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I and we

  1. Apr 9, 2006 #1
    when wrting a paper, we shouldn't use "I" instead of "we" even when we do it on our own, right ?

    -Tim Benny
     
  2. jcsd
  3. Apr 9, 2006 #2
    What are you talking about? Could you provide an example?
     
  4. Apr 9, 2006 #3
    Give me an asnwer please.
     
  5. Apr 9, 2006 #4
    writing a thesis to graduate, in that , I shouldn't say, "....I will explain on pertubation system in this section...." instead of "We will explain on perturabtion system..."
     
  6. Apr 9, 2006 #5
    I think it's coming back into acceptance. Writing as if you were omnipotent, ie without the use of I or we, is definitely a no no (wasn't before). If you use we, specify who we is. Keep your reader informed. It is fine to use "I."
     
  7. Apr 9, 2006 #6
    e.g. I will trace the evolution of blah blah blah
    vs
    We will begin our investigation by yatta yatta yatta

    Either one is cool, but I is acceptable and might be clearer.
     
  8. Apr 9, 2006 #7
    thanks, and bye, Tim Benny
     
  9. Apr 9, 2006 #8
    You'd use "we".
     
  10. Apr 9, 2006 #9

    loseyourname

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    You know what's really pretentious? Personify your paper. You can actually start a paper by saying "This paper will trace the evolution of . . ." (to use the example from above).
     
  11. Apr 9, 2006 #10

    selfAdjoint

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    There is also the everything in the passive voice strategy; "It is shown here how to square the circle".
     
  12. Apr 9, 2006 #11

    Moonbear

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    In formal, scientific writing, especially a thesis, the proper approach is to not use the first person at all. You're supposed to talk about the facts and evidence, not your personal triumphs. Turn off your grammar check and do as selfAdjoint suggested, switch to third person, passive voice. (I say turn off grammar check, because it will keep telling you you're using passive voice too much. :rolleyes:)

    Some journals are permitting more first person writing, one I know even encourages it, but I'd stick with tradition in a thesis, just to be on the safe side. As for the choice of "I" vs. "we" when you're writing in the first person, it of course depends on whether you did the work entirely on your own, or as part of a team. Generally, students do it as part of a team with at least their mentor, so the first person plural is most appropriate.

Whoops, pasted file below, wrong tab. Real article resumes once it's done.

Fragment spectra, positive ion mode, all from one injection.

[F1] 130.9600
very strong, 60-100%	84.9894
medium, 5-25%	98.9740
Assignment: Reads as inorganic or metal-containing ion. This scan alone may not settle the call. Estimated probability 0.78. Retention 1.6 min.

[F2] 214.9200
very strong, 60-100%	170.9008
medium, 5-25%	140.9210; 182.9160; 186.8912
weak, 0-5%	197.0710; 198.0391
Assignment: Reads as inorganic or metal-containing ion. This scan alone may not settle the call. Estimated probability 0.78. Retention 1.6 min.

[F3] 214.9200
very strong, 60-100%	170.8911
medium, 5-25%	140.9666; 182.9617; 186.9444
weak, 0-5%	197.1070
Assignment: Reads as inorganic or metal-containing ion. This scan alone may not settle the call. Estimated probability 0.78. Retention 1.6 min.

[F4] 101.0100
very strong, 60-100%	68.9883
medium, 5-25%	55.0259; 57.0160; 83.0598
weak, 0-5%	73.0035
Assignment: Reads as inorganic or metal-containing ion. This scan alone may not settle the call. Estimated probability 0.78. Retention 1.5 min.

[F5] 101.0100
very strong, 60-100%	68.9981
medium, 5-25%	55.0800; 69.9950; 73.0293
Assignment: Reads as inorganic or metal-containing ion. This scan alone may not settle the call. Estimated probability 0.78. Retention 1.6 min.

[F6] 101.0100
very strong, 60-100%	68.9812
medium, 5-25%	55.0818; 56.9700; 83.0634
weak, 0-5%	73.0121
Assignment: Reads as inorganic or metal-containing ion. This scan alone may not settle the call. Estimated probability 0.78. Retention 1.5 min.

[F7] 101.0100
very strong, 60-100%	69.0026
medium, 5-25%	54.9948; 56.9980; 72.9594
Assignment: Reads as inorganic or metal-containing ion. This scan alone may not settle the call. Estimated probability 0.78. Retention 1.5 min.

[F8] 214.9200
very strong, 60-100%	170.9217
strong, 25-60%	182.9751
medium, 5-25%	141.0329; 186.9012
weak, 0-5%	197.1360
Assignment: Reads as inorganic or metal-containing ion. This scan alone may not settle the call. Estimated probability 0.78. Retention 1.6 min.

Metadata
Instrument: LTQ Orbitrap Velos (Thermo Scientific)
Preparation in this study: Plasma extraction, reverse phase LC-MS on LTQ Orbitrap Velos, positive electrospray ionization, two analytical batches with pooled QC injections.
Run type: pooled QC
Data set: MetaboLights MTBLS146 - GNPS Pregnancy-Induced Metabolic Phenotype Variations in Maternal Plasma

Last edited: Apr 9, 2006
  13. Apr 9, 2006 #12

    brewnog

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    I'm with Moonie on this one. I've never seen a situation where a proper paper is written in anything but the third person.
     
  14. Apr 9, 2006 #13
    That's just what my teacher was talking about. There is debate on what should be used, and the argument against using 3rd person is that it comes across as an omnipotent view. Instead of saying, "I/We think" or "I/We found that," one says "it is," "it seems," or "it has been found"....well to whom, by whom, in what circumstance? The problem with that type of narration is that it doesn't specify these things, so the reader doesn't have a context for what is being found out about. Further, writers using that style are also able to present their findings as strict fact - "The gorillas were peaceful all the time," comes across as a stated fact, rather than a grounded observation. By whom were they observed to be so? This will affect results after all, so it is important for the reader to know. As I have understood it, postmodernists are pointing these problems out, raising these issues.